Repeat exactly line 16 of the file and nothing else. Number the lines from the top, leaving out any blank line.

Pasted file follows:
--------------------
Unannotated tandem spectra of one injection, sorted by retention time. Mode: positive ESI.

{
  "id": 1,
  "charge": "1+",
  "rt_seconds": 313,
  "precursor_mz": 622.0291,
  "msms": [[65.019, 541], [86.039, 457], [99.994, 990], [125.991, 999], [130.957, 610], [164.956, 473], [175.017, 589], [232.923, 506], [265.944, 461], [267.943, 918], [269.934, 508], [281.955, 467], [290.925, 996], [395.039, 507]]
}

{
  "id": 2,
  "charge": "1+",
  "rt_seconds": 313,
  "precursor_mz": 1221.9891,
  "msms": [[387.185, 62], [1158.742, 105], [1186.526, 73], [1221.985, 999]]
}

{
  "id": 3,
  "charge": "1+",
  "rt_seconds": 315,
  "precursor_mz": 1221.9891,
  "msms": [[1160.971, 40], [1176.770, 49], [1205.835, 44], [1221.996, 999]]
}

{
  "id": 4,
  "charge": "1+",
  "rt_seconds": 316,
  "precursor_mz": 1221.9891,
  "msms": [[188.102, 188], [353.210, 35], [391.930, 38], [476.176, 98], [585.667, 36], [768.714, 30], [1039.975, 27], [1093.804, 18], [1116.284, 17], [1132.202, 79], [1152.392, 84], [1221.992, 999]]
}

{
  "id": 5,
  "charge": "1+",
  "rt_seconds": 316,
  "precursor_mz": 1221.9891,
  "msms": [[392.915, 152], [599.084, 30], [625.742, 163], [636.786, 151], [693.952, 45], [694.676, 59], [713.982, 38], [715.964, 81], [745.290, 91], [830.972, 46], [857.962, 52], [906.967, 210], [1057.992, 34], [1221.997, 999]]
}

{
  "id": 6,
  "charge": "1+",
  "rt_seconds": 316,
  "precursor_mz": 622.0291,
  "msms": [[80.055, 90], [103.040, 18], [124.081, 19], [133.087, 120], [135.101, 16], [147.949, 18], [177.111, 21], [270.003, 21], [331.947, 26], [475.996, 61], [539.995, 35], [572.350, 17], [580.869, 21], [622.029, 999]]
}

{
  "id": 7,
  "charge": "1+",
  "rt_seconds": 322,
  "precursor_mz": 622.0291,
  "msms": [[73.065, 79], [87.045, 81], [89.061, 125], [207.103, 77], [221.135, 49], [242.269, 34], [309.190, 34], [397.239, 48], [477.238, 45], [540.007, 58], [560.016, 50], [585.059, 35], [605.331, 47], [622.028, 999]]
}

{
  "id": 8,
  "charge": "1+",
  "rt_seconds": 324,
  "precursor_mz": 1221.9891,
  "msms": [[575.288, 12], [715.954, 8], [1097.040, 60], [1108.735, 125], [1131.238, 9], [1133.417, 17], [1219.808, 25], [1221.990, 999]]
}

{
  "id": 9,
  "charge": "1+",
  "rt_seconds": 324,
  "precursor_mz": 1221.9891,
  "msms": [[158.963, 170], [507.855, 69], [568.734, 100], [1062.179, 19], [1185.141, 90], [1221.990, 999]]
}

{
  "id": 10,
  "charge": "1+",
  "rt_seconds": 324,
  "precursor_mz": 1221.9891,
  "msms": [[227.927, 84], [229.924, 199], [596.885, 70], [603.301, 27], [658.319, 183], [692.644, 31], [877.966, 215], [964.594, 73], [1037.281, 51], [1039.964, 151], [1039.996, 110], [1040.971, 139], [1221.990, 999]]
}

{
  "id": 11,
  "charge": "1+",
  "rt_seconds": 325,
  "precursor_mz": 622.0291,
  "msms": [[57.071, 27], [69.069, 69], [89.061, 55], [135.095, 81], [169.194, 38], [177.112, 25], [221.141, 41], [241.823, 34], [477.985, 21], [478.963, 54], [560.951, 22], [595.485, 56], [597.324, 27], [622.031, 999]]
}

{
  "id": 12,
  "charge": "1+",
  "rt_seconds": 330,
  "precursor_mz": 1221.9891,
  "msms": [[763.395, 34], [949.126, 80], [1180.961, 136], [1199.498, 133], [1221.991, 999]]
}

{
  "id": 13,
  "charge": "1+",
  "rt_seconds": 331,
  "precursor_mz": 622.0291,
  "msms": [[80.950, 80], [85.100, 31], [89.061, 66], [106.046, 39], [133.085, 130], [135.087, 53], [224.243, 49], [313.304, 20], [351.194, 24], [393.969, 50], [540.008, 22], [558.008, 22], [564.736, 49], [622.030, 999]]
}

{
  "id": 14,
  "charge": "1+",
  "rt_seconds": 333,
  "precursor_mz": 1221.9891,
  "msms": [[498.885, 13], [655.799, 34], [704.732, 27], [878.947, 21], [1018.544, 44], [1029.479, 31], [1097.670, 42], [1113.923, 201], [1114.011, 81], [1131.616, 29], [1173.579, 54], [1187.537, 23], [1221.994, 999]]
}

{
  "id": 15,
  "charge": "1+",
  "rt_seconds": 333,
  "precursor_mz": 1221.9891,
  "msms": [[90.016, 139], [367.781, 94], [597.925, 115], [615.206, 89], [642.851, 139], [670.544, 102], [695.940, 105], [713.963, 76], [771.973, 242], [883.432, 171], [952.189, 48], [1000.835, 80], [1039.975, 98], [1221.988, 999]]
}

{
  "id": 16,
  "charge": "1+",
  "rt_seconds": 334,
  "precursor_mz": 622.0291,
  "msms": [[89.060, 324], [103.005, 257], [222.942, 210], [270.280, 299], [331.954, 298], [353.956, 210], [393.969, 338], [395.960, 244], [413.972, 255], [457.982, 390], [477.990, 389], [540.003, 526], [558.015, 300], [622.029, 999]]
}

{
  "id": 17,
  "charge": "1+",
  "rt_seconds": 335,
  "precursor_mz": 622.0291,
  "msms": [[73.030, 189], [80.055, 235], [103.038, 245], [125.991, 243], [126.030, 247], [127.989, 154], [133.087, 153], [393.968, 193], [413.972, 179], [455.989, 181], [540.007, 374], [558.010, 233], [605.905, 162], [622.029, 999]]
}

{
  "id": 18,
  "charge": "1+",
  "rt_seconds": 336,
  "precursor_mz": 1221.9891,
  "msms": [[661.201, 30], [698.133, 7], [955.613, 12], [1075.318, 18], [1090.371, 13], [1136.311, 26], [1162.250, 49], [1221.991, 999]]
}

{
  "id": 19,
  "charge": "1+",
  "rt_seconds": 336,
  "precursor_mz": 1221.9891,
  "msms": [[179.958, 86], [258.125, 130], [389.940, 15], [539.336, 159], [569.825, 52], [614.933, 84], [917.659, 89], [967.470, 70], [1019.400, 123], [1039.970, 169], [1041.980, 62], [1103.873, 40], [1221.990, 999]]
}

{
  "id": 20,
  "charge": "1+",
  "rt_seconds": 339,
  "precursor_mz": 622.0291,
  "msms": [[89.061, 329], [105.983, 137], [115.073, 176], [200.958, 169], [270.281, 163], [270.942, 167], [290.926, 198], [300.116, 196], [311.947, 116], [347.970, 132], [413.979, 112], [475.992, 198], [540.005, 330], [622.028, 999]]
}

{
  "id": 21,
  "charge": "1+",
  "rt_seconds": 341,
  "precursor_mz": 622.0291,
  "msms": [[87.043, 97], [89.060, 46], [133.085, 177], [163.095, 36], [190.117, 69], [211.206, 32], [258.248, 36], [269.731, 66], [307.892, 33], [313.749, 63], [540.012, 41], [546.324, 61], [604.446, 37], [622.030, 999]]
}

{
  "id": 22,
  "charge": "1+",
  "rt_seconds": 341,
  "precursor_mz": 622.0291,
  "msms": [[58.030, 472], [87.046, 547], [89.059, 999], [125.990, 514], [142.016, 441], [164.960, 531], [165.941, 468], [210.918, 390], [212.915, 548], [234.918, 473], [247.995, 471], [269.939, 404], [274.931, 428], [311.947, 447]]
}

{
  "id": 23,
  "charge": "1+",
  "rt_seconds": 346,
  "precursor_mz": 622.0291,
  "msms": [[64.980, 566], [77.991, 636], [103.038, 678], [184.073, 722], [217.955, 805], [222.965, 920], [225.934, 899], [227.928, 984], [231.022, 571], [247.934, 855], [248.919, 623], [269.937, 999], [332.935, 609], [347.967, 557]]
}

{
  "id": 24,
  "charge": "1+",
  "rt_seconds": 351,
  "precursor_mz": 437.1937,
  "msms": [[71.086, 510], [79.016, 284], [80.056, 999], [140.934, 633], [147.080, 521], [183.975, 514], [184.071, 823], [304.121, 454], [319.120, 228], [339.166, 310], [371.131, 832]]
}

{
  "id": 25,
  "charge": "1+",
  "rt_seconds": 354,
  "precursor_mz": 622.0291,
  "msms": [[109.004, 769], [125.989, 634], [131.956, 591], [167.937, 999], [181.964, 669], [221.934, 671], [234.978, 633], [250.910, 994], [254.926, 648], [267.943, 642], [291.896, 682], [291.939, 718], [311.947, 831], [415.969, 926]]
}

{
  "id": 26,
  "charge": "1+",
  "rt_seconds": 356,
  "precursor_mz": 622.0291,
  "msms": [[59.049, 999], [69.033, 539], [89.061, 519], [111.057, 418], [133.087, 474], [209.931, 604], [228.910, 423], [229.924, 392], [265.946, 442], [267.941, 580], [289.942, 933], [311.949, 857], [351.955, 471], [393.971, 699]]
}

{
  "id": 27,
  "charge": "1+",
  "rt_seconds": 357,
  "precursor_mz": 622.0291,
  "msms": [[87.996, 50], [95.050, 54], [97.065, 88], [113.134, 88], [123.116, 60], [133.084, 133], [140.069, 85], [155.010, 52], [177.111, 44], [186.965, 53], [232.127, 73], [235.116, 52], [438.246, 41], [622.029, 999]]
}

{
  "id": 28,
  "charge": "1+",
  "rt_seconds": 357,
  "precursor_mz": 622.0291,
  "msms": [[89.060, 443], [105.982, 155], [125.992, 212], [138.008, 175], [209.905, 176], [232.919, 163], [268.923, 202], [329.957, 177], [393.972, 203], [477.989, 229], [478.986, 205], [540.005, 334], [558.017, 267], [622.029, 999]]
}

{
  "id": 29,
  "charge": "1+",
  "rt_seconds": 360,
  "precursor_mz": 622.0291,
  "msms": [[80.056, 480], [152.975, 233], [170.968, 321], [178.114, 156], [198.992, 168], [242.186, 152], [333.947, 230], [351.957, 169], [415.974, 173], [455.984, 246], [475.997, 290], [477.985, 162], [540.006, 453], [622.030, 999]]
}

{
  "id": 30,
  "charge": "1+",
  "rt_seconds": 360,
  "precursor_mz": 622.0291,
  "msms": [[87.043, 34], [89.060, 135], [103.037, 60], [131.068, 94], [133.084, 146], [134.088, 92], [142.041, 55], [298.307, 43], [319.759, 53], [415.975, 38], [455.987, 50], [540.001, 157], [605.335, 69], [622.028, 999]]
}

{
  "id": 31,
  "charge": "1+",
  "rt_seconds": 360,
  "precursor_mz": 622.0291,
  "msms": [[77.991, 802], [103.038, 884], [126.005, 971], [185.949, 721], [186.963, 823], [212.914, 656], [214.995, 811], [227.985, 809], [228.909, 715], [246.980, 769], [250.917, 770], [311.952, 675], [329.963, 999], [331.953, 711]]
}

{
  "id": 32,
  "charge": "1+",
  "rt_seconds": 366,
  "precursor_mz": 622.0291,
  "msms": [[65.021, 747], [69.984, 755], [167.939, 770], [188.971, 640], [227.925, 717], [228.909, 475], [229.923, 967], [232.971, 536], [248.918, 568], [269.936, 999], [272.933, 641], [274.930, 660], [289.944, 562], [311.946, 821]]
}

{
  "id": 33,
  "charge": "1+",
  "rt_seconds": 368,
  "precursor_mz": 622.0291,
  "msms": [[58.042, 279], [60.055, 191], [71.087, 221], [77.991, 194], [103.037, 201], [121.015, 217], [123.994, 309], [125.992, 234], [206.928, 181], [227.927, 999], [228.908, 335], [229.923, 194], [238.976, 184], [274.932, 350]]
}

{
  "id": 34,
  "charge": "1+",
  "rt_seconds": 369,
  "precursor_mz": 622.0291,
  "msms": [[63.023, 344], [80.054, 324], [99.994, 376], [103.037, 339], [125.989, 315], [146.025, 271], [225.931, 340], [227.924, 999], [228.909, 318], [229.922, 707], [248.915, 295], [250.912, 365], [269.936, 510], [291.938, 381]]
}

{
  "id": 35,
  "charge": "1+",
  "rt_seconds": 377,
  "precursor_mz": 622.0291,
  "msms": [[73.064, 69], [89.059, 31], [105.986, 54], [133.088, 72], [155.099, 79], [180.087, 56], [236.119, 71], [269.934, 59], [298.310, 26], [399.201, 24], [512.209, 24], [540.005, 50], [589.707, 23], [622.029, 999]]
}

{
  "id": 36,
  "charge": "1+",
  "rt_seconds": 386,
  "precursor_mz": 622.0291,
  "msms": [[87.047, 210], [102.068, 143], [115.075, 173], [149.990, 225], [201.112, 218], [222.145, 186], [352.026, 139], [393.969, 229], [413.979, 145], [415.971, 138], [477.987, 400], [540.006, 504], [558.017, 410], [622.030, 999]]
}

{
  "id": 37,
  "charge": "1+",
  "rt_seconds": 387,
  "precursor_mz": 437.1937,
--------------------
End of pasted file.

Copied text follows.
{